In 2016 California passed a regulation raising the tobacco sales age limit from 18 to 21. Conducted by the Prevention Research Center of the Pacific Institute for Research and Evaluation, the study titled, “New research investigates the effects of California’s tobacco 21 minimum sales age law,” looked into the effects of this measure.
The compiled data indicated that the T21 law had positive public health effects on 7th, 9th, and 11th grade students from across California. The findings were summarized on News-Medical as follows:
- “Reduced prevalence of lifetime smokeless tobacco and e-cigarette use, and past month smokeless tobacco use in the overall student population.
- Increases in prevalence of past month e-cigarette use.
- Reductions in lifetime and past-30-day use of all tobacco and nicotine products among Latinx youth.
- Differential, but positive public health effects for other racial and ethnic groups.”
The age limit increase only impacted regular smokers
An earlier study by UC Davis Comprehensive Cancer Center, had reported mixed results. Researchers Melanie Dove, Susan Stewart and Elisa Tong, analysed such patterns before and after the law was implemented. Subsequently, they compared California to other states which don’t have a T21 policy in place, examining data from the 2012-2019 Behavioral Risk Factor Surveillance System.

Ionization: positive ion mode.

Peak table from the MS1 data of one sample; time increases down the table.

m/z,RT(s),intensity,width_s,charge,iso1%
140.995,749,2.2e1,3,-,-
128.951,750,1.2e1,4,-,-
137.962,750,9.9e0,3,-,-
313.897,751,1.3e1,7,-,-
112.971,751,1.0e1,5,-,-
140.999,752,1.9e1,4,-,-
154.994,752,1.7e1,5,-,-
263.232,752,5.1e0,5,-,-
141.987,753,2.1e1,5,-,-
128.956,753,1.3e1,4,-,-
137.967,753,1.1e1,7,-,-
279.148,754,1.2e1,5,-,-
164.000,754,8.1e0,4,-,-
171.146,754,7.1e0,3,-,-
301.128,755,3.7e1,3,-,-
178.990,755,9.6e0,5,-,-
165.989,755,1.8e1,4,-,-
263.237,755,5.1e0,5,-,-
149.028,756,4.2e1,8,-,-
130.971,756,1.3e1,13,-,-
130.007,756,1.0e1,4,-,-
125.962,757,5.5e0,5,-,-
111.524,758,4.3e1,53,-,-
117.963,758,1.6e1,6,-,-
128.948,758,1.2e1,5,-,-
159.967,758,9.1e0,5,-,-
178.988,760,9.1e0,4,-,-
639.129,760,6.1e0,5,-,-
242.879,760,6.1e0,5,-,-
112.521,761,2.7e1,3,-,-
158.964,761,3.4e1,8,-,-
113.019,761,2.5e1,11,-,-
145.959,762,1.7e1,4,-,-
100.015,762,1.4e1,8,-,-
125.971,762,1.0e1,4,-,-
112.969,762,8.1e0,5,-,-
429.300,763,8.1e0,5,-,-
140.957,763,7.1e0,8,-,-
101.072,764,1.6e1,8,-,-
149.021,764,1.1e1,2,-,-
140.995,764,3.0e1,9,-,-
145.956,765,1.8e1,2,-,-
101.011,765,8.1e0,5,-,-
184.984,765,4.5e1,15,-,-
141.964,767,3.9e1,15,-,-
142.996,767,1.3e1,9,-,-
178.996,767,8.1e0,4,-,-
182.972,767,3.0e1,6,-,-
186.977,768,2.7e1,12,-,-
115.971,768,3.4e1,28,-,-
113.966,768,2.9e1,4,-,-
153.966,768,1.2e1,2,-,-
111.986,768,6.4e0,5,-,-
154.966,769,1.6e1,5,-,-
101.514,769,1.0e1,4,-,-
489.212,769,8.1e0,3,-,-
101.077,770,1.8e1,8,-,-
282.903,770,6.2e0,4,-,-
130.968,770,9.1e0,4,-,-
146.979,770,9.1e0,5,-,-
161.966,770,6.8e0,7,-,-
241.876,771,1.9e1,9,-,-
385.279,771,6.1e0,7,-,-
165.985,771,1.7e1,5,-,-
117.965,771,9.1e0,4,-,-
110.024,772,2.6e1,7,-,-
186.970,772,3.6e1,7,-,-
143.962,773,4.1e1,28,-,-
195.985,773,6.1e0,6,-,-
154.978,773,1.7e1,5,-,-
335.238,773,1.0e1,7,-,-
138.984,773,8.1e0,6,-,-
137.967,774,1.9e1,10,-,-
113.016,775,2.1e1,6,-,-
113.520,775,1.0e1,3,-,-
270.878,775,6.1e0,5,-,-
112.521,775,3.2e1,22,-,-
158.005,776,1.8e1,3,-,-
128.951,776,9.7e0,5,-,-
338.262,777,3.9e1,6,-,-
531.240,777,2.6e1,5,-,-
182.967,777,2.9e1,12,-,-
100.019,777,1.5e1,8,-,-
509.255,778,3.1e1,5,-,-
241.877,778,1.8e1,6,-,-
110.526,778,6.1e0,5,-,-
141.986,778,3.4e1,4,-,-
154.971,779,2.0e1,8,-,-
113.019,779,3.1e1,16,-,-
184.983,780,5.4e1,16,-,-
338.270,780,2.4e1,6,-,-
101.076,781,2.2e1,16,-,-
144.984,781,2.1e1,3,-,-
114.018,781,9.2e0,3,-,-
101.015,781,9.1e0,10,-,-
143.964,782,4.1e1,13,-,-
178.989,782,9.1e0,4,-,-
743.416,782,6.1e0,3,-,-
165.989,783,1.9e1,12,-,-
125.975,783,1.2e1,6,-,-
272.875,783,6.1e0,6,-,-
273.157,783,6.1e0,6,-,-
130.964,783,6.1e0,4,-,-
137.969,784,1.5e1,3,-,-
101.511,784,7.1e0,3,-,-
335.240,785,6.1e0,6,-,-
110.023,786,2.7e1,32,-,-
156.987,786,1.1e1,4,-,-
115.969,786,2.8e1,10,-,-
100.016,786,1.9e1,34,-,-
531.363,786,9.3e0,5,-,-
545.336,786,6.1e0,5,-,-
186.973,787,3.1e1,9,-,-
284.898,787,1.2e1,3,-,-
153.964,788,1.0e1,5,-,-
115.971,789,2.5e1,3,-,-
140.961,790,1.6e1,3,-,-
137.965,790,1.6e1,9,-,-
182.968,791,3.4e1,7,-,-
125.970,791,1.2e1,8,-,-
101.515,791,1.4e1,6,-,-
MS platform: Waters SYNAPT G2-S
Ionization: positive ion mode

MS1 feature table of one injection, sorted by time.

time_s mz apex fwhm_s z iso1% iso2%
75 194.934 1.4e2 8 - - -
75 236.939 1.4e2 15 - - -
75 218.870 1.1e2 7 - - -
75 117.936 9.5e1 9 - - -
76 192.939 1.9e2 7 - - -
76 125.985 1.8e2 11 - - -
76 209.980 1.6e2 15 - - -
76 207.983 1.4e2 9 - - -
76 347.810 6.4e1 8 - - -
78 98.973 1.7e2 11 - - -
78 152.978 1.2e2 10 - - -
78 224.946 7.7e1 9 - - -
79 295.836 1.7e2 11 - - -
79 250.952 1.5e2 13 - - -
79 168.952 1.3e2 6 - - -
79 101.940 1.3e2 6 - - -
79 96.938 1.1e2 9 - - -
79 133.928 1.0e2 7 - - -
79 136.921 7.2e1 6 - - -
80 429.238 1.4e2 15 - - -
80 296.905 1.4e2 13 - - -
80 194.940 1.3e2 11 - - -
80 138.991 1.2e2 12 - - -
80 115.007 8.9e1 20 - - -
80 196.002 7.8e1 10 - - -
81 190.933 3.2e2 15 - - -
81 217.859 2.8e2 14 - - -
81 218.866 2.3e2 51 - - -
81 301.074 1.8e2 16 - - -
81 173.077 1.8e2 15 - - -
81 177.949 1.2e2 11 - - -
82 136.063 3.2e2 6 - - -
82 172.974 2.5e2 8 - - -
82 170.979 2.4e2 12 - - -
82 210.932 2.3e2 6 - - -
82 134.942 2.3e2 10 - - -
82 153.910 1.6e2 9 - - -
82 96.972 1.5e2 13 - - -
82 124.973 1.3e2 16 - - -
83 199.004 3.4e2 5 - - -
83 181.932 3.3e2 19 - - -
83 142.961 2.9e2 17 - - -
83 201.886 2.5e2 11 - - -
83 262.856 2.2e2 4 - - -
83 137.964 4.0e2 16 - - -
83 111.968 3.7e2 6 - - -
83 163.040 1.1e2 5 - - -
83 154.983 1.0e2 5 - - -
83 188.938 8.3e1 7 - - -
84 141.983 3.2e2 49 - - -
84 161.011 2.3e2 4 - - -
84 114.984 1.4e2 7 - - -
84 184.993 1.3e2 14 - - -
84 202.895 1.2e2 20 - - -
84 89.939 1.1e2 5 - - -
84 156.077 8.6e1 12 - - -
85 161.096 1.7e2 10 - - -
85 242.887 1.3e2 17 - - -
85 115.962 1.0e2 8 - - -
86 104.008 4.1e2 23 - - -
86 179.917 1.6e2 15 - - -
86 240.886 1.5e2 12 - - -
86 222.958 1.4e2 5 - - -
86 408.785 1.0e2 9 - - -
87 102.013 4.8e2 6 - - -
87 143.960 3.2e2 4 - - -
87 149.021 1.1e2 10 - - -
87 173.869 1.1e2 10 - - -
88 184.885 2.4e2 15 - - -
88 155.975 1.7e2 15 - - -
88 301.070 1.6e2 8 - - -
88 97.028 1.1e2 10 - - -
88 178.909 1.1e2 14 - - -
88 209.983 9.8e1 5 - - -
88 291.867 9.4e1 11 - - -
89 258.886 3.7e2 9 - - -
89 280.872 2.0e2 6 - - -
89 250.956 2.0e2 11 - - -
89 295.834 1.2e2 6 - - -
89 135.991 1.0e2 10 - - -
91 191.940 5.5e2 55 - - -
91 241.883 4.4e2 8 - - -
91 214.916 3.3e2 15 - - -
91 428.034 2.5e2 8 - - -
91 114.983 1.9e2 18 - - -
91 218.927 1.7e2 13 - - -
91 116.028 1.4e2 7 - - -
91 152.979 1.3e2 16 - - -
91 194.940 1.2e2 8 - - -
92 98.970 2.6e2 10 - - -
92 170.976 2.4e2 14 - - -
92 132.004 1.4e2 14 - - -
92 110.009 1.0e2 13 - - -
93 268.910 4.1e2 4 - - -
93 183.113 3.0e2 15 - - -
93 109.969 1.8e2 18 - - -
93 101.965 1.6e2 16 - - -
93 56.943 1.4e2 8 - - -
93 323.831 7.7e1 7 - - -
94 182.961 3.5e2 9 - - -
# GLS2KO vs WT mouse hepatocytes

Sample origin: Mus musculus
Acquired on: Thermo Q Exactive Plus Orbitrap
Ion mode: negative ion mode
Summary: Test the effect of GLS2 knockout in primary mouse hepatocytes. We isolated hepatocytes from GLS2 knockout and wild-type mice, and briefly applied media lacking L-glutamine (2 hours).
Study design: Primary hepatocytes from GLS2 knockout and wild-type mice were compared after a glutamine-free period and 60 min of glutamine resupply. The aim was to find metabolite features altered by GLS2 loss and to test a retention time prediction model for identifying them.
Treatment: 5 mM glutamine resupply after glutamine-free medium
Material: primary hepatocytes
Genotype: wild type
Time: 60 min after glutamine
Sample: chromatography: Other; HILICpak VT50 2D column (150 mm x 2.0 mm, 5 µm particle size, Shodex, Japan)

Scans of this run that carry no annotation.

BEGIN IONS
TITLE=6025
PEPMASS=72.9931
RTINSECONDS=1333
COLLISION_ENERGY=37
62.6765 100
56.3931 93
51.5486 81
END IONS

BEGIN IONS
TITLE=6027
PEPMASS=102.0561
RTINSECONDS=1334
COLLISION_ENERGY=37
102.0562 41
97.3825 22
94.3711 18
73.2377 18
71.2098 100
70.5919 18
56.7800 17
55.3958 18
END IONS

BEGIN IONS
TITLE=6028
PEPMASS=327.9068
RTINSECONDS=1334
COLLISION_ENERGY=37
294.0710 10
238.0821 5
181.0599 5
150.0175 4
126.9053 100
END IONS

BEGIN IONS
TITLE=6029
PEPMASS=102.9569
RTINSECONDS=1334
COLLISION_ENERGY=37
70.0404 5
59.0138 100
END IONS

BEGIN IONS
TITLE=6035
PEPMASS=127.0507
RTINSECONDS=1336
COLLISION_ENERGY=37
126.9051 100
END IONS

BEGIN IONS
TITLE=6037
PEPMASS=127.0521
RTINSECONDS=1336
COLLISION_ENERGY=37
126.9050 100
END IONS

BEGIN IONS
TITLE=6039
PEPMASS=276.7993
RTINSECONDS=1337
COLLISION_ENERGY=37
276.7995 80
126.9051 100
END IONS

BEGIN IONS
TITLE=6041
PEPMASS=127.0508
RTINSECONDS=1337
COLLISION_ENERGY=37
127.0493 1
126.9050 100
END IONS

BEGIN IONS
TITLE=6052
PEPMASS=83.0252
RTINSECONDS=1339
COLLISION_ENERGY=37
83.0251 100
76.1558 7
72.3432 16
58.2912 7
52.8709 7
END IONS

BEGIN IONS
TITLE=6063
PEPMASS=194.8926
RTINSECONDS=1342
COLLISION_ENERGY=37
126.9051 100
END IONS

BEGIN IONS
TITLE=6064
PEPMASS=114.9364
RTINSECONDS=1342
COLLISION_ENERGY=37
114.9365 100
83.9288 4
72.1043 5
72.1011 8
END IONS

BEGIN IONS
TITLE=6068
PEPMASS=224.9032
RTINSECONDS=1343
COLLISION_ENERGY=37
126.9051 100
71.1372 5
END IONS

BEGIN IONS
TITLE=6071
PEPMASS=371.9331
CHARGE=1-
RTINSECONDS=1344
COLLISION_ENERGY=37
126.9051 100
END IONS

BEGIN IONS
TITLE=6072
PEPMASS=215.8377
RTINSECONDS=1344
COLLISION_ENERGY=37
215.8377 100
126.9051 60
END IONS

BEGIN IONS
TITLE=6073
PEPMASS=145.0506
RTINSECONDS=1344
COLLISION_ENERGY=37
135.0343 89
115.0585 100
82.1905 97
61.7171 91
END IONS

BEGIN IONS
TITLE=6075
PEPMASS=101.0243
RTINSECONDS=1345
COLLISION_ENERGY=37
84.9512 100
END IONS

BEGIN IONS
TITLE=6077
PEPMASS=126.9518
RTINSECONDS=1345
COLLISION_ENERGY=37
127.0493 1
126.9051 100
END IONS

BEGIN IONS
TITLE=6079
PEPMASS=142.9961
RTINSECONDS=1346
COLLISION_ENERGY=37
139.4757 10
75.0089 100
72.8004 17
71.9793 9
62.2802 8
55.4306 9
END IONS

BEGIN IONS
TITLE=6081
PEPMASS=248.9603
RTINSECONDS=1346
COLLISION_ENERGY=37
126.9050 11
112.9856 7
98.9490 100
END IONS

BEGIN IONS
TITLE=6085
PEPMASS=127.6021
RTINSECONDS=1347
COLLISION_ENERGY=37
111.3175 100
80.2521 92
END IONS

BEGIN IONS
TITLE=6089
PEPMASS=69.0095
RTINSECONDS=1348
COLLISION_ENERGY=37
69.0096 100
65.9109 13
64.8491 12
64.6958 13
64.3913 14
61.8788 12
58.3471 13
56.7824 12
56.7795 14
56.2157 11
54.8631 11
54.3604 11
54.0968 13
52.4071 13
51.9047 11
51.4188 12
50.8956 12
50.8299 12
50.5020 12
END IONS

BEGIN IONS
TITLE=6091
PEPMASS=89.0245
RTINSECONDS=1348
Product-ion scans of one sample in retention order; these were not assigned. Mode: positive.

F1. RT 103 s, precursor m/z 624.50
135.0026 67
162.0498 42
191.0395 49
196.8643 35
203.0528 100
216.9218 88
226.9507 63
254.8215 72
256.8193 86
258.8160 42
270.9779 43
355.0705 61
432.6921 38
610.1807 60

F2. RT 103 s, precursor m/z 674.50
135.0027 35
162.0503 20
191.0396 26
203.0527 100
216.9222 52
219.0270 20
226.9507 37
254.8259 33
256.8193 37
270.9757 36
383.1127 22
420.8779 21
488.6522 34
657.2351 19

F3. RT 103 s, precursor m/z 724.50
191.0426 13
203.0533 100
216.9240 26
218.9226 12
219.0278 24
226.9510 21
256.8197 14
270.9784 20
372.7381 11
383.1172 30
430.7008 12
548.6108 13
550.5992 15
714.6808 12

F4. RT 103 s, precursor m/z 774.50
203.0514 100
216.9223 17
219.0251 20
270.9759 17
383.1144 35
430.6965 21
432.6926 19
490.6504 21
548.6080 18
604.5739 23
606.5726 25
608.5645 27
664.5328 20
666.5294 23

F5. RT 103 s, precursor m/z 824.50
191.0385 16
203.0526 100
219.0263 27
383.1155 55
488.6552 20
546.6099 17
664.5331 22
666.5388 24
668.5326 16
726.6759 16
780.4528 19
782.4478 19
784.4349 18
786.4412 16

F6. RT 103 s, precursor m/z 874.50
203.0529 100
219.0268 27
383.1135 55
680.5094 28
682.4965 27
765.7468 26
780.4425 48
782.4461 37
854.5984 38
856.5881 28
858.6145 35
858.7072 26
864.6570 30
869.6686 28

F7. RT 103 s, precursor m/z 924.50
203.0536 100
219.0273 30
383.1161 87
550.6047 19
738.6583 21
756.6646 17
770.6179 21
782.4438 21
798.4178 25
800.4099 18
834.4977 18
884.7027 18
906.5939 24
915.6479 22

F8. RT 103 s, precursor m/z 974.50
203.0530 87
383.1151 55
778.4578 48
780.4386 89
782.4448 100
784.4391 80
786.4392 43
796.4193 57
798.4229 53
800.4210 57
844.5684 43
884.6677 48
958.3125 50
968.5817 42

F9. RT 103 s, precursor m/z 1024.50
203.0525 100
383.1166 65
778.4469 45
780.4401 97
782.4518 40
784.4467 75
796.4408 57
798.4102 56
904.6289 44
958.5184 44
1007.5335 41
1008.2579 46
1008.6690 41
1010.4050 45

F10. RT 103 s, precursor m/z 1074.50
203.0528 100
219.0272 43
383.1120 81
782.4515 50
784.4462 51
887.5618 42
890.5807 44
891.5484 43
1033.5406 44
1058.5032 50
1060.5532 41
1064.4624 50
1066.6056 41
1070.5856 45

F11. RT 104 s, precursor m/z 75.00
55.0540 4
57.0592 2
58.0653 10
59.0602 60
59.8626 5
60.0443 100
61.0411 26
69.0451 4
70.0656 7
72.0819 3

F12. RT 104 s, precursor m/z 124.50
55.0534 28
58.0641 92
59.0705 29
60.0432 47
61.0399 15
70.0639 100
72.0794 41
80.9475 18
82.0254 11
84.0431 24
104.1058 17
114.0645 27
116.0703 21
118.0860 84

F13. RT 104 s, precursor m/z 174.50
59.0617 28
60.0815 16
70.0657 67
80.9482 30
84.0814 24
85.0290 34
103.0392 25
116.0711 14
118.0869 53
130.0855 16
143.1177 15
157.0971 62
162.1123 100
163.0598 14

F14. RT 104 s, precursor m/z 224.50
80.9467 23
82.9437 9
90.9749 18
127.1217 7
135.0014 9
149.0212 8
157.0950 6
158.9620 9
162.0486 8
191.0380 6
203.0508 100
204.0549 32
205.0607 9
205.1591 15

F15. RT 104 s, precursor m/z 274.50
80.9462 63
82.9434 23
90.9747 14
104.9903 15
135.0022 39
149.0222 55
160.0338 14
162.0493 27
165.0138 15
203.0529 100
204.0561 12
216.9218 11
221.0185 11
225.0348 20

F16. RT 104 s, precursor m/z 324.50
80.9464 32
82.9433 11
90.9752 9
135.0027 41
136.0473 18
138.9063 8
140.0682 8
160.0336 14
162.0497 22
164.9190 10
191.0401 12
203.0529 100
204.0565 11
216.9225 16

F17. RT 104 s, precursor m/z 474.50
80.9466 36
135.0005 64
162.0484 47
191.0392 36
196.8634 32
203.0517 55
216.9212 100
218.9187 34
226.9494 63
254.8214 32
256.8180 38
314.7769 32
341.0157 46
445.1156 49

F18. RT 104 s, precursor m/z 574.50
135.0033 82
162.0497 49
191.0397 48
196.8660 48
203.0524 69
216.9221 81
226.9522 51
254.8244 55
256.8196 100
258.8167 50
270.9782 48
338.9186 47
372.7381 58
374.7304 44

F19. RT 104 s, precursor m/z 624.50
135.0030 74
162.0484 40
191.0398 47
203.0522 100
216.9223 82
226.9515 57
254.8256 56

The study showed that the new T21 law was indeed associated with a greater decrease in tobacco use, at least when it came to daily smoking. “Before California’s T21 policy, there was an 11% annual decrease in the odds of ever smoking among 18–20 year-olds in California and a 6% decrease in the referent states. After the policy, these trends did not change significantly. Results for current smoking were similar. For daily smoking, there was an 8% annual decrease before the policy and a 26% annual decrease after the policy among 18–20 year-olds in California; D-I-D estimates were 0.80 (95% CI: 0.57, 1.14) using referent states as the comparison and 0.62 (95% CI: 0.41, 0.95) using 21–23 year-olds in California as the comparison,” reported the study Abstract.
No decrease in ‘non-daily’ smoking rates 18–20 year-olds
However, the measure failed to impact its target audience. “There was an association between California’s T21 policy and a decrease in daily smoking among 18–20 year-olds, compared with 21–23 year-olds, more than three years post-implementation,” concluded the researchers.
The researchers speculate that the reason may be that these users may be experimenting, don’t smoke regularly and often obtain cigarettes from peers. Moreover, there was no associated decrease in ‘ever’ or ‘current’ smoking patterns with California’s T21 law, at least three years post-implementation.